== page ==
Reparations Squabble

June 27th, 2009

As I noted in an earlier article, Apologies and Reparations, the Senate recently passed a resolution apologizing to African-Americans for slavery and subsequent discrimination.  Now there’s a new development.  

The Senate included wording to the effect that the resolution was not to be used as support for slavery reparations.  In order for the apology to become a Joint Resolution, representing the the sense of the entire Congress, it has to be merged with an earlier House apology resolution.  However, the House version didn’t say that it was not intended to support reparations. 

Because of this difference, it looks now like the House and Senate may not be able to reconcile their two versions of the resolution.

As reported by Politico,

Both houses of Congress have passed landmark apologies for slavery, but hopes for a historic ceremony commemorating an official joint apology — held under a slave-constructed Capitol dome — are dying on the legislative doorstep.

Rep. Steve Cohen (D-Tenn.) — whose national mea culpa resolution passed the House 11 months ago — told POLITICO that efforts to merge that bill with a recently enacted Senate version are foundering after the Senate inserted wording on reparations offensive to African-American House members.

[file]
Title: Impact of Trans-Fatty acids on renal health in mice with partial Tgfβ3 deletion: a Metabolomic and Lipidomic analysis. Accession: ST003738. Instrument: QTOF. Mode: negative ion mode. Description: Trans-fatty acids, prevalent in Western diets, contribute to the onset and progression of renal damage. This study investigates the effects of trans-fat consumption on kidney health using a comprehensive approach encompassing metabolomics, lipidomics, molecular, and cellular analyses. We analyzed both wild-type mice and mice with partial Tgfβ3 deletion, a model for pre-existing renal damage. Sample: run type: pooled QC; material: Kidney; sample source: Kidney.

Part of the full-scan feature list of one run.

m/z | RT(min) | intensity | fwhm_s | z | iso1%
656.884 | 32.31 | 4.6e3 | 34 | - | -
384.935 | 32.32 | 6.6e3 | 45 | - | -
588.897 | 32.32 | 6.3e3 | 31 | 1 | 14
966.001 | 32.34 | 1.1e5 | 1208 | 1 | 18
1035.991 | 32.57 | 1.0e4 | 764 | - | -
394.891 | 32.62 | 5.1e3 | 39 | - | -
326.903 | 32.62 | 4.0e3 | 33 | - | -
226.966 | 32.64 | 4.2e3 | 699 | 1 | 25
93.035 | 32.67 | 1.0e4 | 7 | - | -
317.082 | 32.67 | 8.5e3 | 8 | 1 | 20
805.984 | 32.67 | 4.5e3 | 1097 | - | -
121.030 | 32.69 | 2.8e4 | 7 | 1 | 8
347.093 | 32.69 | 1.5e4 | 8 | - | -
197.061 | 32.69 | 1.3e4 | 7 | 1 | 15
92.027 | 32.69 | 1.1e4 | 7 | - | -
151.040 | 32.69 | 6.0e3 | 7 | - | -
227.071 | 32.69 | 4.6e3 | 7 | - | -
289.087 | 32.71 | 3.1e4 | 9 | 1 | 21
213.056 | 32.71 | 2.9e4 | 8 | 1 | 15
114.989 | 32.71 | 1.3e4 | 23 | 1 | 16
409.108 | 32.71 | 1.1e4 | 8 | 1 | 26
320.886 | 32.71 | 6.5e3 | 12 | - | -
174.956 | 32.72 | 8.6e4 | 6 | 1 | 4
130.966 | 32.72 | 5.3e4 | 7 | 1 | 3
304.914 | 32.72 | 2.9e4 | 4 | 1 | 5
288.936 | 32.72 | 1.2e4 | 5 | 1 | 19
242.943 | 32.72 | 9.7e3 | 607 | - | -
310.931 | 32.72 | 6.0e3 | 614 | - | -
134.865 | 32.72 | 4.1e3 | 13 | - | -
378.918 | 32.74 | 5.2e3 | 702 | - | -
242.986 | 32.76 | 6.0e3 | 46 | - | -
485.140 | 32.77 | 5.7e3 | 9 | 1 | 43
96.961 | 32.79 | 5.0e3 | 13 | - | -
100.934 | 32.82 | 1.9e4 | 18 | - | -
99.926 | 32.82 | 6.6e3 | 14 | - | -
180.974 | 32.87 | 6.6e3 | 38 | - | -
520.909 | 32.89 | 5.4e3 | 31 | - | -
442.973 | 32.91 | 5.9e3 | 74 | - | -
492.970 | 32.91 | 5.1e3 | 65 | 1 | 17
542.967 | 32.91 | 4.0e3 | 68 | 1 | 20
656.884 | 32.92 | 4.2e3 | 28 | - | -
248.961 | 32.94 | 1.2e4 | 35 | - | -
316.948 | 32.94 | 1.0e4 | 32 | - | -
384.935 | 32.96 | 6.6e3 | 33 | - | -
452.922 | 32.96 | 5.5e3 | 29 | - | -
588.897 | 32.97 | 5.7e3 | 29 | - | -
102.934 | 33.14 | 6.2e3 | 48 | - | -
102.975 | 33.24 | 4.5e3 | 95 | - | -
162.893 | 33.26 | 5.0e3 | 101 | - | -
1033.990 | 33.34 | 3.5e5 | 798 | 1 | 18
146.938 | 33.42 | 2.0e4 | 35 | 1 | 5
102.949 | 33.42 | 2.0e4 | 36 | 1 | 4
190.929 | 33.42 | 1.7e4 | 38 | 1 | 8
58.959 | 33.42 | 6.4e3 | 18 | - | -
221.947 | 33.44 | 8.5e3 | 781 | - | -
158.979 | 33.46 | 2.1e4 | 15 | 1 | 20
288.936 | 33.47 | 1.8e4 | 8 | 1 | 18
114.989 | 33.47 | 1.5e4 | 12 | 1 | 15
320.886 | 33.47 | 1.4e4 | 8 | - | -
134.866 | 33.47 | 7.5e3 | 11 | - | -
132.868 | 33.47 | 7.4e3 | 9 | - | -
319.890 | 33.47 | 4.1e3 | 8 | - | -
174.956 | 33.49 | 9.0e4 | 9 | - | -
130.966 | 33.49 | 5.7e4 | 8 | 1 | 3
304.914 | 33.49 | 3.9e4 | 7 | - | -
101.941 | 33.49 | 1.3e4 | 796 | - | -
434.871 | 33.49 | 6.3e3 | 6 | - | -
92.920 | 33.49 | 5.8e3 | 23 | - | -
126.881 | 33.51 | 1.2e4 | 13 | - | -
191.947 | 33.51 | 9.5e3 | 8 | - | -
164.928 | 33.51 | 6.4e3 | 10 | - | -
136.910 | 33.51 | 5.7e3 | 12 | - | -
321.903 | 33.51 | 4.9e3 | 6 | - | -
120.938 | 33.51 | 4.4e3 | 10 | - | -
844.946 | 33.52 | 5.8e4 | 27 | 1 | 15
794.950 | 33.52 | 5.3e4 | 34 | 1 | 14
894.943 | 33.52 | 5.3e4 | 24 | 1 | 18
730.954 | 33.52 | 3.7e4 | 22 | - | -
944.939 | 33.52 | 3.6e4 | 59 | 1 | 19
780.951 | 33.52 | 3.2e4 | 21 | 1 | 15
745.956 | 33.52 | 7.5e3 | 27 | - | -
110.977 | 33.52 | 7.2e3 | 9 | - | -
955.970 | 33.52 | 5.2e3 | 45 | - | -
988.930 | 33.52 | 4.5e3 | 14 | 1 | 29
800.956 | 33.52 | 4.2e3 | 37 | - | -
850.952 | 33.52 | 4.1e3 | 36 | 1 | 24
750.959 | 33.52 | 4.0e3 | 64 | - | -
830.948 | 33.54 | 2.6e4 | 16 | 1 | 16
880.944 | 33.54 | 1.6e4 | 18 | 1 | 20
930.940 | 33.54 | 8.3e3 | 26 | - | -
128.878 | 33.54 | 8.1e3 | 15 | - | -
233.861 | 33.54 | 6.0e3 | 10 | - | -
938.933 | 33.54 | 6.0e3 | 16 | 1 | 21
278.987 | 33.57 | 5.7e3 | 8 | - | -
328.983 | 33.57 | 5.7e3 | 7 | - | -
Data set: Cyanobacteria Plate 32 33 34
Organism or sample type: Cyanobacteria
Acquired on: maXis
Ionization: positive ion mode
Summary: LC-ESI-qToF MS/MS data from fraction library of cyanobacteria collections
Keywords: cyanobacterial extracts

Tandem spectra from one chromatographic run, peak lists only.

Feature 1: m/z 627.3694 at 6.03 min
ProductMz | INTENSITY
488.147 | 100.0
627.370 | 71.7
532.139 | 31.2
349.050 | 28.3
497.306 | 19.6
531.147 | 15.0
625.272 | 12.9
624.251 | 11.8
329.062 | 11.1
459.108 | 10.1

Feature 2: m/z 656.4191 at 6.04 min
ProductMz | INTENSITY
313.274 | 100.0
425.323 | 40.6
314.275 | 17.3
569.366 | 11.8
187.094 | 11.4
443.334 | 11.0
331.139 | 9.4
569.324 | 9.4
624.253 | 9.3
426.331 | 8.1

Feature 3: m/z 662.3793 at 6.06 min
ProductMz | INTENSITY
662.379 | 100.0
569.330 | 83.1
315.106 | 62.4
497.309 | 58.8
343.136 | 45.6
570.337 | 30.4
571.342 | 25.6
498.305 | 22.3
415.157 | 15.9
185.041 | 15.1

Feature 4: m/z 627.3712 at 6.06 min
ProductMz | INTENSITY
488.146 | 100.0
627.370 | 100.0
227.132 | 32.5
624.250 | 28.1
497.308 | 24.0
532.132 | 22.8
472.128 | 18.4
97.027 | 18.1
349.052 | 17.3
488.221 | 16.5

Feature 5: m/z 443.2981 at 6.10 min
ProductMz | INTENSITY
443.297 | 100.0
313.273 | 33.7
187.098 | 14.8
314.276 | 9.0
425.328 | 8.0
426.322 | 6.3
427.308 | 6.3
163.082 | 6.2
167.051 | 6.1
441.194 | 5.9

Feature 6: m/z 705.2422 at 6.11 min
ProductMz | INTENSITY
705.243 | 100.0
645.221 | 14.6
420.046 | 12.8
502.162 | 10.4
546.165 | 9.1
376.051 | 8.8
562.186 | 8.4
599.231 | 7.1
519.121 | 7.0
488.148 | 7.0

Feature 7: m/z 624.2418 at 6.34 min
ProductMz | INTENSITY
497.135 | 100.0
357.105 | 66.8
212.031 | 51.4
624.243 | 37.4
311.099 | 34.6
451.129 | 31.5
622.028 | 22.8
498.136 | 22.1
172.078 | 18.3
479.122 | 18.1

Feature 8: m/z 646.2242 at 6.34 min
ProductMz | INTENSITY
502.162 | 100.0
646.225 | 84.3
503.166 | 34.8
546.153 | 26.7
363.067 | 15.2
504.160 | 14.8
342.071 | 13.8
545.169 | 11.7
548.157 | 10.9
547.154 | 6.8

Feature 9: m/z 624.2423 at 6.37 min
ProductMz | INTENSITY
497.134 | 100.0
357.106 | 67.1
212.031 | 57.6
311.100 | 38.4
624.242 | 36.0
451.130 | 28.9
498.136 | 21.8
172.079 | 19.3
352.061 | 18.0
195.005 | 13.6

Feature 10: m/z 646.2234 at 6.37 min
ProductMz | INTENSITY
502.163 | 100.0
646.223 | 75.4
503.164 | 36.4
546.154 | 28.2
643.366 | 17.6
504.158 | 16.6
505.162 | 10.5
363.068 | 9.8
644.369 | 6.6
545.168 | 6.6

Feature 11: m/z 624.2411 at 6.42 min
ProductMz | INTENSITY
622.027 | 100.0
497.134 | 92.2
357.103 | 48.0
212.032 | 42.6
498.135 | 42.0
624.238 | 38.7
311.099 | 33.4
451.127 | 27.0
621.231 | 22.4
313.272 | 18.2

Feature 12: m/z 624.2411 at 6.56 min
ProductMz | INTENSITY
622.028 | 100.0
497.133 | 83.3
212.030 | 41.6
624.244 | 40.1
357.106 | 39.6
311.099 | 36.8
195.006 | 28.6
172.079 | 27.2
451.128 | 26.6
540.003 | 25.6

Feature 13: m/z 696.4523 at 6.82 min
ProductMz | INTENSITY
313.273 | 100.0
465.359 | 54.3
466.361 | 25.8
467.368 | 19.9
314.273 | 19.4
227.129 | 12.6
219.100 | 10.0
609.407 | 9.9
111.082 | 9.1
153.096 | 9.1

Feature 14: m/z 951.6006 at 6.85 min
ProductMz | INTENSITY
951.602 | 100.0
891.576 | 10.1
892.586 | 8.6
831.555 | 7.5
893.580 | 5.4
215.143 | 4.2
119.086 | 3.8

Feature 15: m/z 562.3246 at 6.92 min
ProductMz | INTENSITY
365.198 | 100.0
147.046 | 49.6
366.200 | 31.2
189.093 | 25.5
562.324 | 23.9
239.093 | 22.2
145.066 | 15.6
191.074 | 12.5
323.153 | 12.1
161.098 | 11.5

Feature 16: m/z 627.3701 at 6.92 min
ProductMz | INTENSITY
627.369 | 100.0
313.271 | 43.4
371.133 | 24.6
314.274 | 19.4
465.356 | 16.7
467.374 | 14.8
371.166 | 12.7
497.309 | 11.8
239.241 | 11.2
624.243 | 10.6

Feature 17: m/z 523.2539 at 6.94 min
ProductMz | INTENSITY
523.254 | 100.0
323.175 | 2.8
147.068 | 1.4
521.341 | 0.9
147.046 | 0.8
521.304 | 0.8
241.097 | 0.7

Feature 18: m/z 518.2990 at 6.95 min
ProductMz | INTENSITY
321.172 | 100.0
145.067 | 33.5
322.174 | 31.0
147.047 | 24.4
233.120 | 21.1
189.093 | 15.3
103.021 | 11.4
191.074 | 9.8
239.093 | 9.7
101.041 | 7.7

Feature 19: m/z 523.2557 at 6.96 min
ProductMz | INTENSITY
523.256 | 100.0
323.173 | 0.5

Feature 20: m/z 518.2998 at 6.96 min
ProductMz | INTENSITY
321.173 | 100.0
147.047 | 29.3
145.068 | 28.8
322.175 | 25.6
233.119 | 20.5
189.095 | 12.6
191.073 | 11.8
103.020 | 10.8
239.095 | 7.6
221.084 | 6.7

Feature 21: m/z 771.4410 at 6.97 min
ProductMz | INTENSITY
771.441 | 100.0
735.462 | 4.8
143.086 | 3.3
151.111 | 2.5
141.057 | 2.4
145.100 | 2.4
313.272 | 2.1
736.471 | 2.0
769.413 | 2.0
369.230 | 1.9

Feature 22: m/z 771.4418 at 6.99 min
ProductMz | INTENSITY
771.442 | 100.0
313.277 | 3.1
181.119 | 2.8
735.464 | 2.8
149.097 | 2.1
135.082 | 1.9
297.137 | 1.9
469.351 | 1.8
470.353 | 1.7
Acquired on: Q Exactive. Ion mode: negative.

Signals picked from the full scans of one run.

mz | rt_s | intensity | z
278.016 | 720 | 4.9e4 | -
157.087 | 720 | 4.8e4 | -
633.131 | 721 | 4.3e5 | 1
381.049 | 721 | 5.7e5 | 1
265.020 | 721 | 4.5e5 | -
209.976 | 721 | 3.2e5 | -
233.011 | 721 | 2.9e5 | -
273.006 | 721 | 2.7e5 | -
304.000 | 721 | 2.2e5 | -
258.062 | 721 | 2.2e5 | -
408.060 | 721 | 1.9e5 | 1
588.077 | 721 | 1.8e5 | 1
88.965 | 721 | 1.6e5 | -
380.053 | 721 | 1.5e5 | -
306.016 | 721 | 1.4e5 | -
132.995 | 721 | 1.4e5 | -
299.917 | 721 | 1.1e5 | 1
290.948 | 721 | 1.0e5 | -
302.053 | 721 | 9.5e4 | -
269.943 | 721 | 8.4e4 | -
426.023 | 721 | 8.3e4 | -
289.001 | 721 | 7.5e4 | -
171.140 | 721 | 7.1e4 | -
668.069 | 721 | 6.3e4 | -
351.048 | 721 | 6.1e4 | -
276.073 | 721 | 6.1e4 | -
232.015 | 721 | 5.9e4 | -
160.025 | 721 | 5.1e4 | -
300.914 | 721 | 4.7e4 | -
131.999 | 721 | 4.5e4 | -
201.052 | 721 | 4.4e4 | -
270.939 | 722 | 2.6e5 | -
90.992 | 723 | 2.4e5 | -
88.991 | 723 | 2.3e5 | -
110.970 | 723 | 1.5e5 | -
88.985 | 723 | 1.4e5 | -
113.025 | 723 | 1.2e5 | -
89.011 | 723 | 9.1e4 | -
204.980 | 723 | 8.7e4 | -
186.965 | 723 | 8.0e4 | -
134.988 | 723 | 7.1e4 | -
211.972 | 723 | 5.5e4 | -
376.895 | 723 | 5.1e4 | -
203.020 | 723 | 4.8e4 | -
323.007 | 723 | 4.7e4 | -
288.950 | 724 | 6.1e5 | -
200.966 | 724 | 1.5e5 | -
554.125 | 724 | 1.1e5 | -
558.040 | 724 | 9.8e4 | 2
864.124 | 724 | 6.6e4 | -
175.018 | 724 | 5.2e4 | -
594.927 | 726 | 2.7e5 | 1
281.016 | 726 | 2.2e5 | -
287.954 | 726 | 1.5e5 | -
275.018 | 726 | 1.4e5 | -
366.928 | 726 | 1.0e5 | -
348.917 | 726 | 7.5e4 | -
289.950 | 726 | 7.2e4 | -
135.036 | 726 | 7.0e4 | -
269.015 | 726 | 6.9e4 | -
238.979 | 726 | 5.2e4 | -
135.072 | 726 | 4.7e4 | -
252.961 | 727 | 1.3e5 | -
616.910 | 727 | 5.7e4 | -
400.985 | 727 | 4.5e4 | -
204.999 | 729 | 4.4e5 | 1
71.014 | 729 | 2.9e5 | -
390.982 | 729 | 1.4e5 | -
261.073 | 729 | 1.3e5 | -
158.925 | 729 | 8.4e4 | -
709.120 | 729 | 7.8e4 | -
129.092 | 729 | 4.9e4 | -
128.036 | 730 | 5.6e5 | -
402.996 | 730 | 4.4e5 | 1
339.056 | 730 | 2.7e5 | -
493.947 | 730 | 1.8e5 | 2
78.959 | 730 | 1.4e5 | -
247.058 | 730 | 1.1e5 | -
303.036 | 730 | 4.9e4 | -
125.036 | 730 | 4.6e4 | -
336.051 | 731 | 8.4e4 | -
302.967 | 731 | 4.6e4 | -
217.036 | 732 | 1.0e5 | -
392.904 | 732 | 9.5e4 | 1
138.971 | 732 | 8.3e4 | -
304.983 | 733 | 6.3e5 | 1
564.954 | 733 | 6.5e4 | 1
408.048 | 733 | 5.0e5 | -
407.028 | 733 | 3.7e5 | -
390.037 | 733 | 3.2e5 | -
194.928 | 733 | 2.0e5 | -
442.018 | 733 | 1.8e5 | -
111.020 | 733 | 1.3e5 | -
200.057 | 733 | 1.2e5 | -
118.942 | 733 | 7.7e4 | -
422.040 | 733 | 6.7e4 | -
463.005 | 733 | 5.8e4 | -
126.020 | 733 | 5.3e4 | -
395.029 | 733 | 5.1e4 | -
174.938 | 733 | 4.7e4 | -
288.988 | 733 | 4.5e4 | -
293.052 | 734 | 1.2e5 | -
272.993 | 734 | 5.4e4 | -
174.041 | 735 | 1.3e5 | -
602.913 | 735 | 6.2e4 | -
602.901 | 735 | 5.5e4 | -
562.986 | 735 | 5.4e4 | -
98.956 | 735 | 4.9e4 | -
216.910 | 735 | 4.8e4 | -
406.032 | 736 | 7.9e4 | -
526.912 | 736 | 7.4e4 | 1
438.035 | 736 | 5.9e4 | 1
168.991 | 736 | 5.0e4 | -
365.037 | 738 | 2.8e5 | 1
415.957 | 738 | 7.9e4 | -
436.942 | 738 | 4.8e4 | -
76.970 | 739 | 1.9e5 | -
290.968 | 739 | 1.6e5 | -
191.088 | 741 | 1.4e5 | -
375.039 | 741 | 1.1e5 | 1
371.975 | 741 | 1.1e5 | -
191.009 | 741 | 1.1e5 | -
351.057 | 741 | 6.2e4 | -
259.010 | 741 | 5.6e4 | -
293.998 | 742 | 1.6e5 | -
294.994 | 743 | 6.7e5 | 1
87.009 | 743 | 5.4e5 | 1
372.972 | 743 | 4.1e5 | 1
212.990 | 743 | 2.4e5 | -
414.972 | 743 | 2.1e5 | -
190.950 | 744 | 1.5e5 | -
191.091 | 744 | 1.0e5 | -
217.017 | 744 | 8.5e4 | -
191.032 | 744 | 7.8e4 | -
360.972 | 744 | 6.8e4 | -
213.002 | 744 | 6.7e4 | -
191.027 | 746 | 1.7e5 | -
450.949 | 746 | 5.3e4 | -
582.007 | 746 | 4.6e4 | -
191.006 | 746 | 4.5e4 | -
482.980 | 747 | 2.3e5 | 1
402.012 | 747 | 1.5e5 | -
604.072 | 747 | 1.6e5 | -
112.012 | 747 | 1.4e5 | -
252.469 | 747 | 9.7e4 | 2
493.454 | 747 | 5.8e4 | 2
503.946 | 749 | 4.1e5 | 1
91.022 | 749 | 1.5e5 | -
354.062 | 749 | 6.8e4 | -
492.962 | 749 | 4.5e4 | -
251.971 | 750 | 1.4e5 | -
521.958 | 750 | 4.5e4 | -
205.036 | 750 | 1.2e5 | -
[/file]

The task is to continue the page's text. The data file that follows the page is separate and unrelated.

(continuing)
The language prohibits the use of the resolution to justify the issuance of reparation payments to the descendants of slaves.

A joint resolution, composed of identical House-Senate versions, would be needed to hold the ceremony long envisioned as a moment of national catharsis by Cohen and other supporters of the measure.

Now it’s not clear when — or if — the House plans to pass a new resolution. …

Cohen has spent the past couple of weeks trying to forge a compromise with skeptical members of the Congressional Black Caucus, who find the reparations provision — inserted by Kansas Republican Sen. Sam Brownback — unnecessary and offensive. …

It’s also a matter of political survival for the 60-year-old Cohen, who beat 11 primary challengers, most of them black, to win the seat once occupied by Harold Ford Jr. in 2006. 

During the campaign, he vowed to join the CBC but dropped the attempt in early 2007 when then-Rep. William Clay Sr. (D-Mo.) a co-founder of the caucus, circulated a memo saying it was “critical” that the group remain “exclusively African-American.”

We could be forgiven for wondering about our representatives’ priorities, given that Congress is passing huge spending bills without reading them and is faced with a heavy workload for the remainder of this term, including appropriations bills essential for the government to function.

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